Tom King Batman

The first thing Batman writer Tom King says at New York Comic Con is that he lied to everyone. Last year, when King took the reigns from superstar Scott Snyder to write DC’s best-selling, ultra-important Batman, he told everyone — fans, journalists, maybe even himself — that he “wasn’t intimidated” about the job. But now, he admits he was terrified.

“I was scared. I didn’t know what I was doing. It was really hard,” he says in a self-deprecating but honest tone. “I feel I had to get my feet under me.”

The Columbia University alum knows what real hard looks like. Throughout his twenties, King worked for the CIA as a counterterrorism officer. This is just comics. Catapulted to industry fame after writing his acclaimed Vision for Marvel, King says he had a hard time getting into the head of the World’s Greatest Detective. Pressured by Batman’s ubiquity in pop culture as well as keeping DC’s most popular book on the shelf, King admits he relied on cliches because he thought it’s what fans wanted. “Batman has to use his tools. He has to show up and disappear. I was writing the cliches, trying to make everyone happy. I wasn’t adding anything to the character. I was writing for people instead of just writing.”

Batman Tom King
Cover of 'Batman' #10.

“I just couldn’t relate to Batman,” he adds. “I didn’t get it. He’s perfect in everything. I’m not perfect in anything. I can’t walk down the street without falling flat on my face.”

Some thirty issues later, King has let his guard down, allowing more and more of himself into the series. During our chat inside the Javits Center, King is friendly and approachable like an open book. He gushes about his favorite comics of all time (The Dark Knight Returns by Frank Miller, Peanuts by Charles Schulz), as well as his wife, his “partner in everything” of 17 years. It’s these personal elements that now fuel King’s Batman, for which he’s got “a hundred issue plan.” And King’s reign is shaping up to be an era that will soon be defined by an upcoming, life-changing event: Batman’s marriage to Catwoman.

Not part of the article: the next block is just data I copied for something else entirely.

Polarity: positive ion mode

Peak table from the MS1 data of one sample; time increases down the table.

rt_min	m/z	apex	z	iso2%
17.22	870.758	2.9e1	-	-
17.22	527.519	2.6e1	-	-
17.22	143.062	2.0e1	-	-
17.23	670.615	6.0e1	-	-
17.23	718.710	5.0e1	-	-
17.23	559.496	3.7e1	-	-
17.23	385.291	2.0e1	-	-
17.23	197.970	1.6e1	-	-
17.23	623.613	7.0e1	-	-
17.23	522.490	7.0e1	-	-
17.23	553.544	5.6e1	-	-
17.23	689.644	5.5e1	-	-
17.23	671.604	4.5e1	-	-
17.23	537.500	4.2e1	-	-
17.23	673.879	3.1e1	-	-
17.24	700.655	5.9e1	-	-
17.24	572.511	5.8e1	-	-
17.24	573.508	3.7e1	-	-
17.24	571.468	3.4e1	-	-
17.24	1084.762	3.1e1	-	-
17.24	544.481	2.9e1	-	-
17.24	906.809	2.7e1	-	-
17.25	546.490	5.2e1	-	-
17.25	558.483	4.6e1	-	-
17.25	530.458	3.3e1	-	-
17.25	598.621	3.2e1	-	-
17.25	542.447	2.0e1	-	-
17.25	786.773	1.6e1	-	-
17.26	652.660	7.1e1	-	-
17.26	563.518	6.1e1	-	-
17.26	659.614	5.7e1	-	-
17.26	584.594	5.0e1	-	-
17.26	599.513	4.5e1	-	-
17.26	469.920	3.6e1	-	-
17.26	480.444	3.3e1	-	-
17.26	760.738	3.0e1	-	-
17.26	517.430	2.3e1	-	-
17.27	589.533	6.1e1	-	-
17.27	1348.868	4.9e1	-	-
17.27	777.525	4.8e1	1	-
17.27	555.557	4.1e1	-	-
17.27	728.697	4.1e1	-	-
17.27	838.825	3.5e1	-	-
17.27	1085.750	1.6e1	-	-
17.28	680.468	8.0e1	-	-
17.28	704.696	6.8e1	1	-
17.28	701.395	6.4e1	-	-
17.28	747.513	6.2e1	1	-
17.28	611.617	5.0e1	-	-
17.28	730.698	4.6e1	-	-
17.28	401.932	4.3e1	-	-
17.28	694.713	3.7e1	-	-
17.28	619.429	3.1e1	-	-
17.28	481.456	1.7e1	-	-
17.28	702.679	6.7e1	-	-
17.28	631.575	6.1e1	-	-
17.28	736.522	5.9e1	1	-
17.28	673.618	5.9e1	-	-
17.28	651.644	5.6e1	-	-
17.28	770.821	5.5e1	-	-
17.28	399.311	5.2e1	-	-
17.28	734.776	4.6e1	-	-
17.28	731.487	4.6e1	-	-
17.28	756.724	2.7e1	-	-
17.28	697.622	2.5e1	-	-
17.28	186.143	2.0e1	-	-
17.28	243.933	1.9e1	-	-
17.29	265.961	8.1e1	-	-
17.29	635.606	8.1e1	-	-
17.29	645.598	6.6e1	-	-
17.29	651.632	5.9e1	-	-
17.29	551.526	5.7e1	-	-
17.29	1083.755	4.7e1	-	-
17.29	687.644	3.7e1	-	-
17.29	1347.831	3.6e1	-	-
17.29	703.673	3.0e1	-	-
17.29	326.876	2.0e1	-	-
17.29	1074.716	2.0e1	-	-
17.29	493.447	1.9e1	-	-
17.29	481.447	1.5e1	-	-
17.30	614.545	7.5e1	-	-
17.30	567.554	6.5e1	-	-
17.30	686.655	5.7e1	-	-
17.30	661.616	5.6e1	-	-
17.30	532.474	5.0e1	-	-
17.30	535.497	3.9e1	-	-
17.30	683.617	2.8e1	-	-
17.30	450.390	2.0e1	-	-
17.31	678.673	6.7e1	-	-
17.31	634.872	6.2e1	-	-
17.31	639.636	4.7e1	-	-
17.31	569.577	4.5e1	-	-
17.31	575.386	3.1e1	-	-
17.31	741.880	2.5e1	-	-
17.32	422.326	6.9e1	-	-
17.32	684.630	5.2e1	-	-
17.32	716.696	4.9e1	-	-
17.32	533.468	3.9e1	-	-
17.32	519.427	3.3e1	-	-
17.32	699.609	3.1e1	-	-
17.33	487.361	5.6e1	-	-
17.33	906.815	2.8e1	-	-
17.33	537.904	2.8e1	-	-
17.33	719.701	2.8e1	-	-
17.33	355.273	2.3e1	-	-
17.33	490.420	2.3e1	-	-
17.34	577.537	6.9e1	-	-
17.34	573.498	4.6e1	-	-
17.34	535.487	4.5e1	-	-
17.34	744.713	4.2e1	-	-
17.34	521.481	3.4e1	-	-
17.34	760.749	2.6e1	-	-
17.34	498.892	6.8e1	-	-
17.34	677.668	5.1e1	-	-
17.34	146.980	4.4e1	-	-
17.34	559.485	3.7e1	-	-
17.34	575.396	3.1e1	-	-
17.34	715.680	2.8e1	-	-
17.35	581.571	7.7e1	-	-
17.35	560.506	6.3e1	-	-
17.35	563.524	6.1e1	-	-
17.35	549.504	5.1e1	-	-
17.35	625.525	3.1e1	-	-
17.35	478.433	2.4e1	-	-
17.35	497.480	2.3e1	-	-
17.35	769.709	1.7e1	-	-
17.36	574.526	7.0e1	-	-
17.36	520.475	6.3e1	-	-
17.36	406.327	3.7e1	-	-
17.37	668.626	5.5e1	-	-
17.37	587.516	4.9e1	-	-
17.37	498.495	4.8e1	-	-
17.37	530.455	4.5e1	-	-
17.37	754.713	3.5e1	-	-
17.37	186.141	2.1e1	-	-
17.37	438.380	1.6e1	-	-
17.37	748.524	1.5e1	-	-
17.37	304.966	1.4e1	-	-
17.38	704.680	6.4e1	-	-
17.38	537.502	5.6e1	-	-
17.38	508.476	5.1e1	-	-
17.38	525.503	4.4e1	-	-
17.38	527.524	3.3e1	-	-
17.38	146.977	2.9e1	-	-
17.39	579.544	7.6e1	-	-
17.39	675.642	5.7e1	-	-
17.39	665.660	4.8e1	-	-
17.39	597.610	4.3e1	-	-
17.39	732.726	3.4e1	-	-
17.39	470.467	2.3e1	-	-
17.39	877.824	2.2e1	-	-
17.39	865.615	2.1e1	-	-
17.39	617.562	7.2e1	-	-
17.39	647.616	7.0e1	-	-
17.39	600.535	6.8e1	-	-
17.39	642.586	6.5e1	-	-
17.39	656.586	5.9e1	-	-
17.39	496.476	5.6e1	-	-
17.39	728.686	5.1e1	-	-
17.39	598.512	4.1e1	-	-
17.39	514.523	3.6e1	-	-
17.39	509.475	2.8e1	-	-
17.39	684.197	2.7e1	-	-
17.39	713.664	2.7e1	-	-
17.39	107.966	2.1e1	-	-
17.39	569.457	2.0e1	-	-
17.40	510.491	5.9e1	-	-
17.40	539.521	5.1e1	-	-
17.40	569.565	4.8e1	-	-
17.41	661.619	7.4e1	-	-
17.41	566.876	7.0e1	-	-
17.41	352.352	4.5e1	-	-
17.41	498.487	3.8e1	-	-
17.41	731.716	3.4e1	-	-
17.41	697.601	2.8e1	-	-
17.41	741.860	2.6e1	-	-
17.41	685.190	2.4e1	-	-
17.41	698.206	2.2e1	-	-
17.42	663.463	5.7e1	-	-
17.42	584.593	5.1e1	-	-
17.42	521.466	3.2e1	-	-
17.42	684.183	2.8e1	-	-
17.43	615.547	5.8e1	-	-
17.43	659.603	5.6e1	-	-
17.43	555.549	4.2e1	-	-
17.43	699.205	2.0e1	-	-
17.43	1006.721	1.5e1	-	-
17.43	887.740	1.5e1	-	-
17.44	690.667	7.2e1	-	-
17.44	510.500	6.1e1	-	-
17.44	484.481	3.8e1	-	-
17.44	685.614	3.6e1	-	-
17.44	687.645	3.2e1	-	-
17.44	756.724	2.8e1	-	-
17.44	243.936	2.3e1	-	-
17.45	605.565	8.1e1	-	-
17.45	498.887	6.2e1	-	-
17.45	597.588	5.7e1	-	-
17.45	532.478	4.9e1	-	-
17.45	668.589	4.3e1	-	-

Since issue #14, which kicked off the two-part story “Rooftops,” King has explored the passions and emotions that fuel Bruce Wayne and Selina Kyle’s — let’s say, complicated — relationship. Batman proposed in issue #24, and in the recent issue #32, Catwoman said yes.

A love story is about the last thing you expect from a ex-officer of central intelligence, but as it turns out, that’s exactly where King’s story came from.

“I’m fortunate that I’m madly in love with my wife. The biggest stakes for me are my relationship for her,” King says. “When I was in a dangerous situation in my former job, I was never scared of getting hurt. I was scared of her being without me. When you’re in love, you have these thoughts. It makes everything in your life different, it makes you admit things about yourself.”

Tom King Batman Catwoman Marriage
The final panel of 'Batman' #24.

“I start putting that kind of stuff [in the book], because to me, that starts raising the stakes on everything,” he adds. “It completely contrasts with who Batman is as a character. When you have something that both raises the stakes and creates tension, then you got something good.”

In the midst of Catwoman and Batman’s whirlwind romance, King also made a star out of Z-list villain, Kite Man. Placed as an homage to Frank Miller’s Daredevil, which had the gag villain Stilt-Man, King used Kite Man as a recurring gag until King learned Kite Man’s real name, “Chuck Brown.” Like “Charlie Brown.”

“Tony Isabella gave him that name,” King explains. “I’m a huge Peanuts fan, I think it’s the best comics written in the history of pictures and words. I loved the idea of who Charlie Brown is, always a loser but keeps going. It’s tragic and comic and yet heartwarming and I wanted to put that in the comic.”

Batman Tom King
Kite Man -- and his profane catchphrase, "Hell yeah' -- earned an unexpected, heart-breaking origin story in Tom King's 'Batman' #27.

King teases that Batman’s marriage will shake up all of his other existing relationships, from his precious Bat-Family to his colleagues in the Justice League. “We’re dealing with the status quo of 78 years of Batman as you’ve never seen it. Batman engaged to Catwoman, that’s insane,” King says. “She’s a criminal and Batman vowed to wage war on criminals. Batman is not someone who falls in love, and he’s he’s fallen in love. We have the highest stakes with a character responsible for the safety of the universe trying to be responsible for himself. The sky’s the limit.”

Inverse will report back in one year to see if King lives up to his word.


Tom King’s next issue, Batman #32, will be released on October 18.

If you liked this article, check out this video that reveals another reason for why Bruce Wayne became Batman.

Photos via DC Entertainment, DC Comics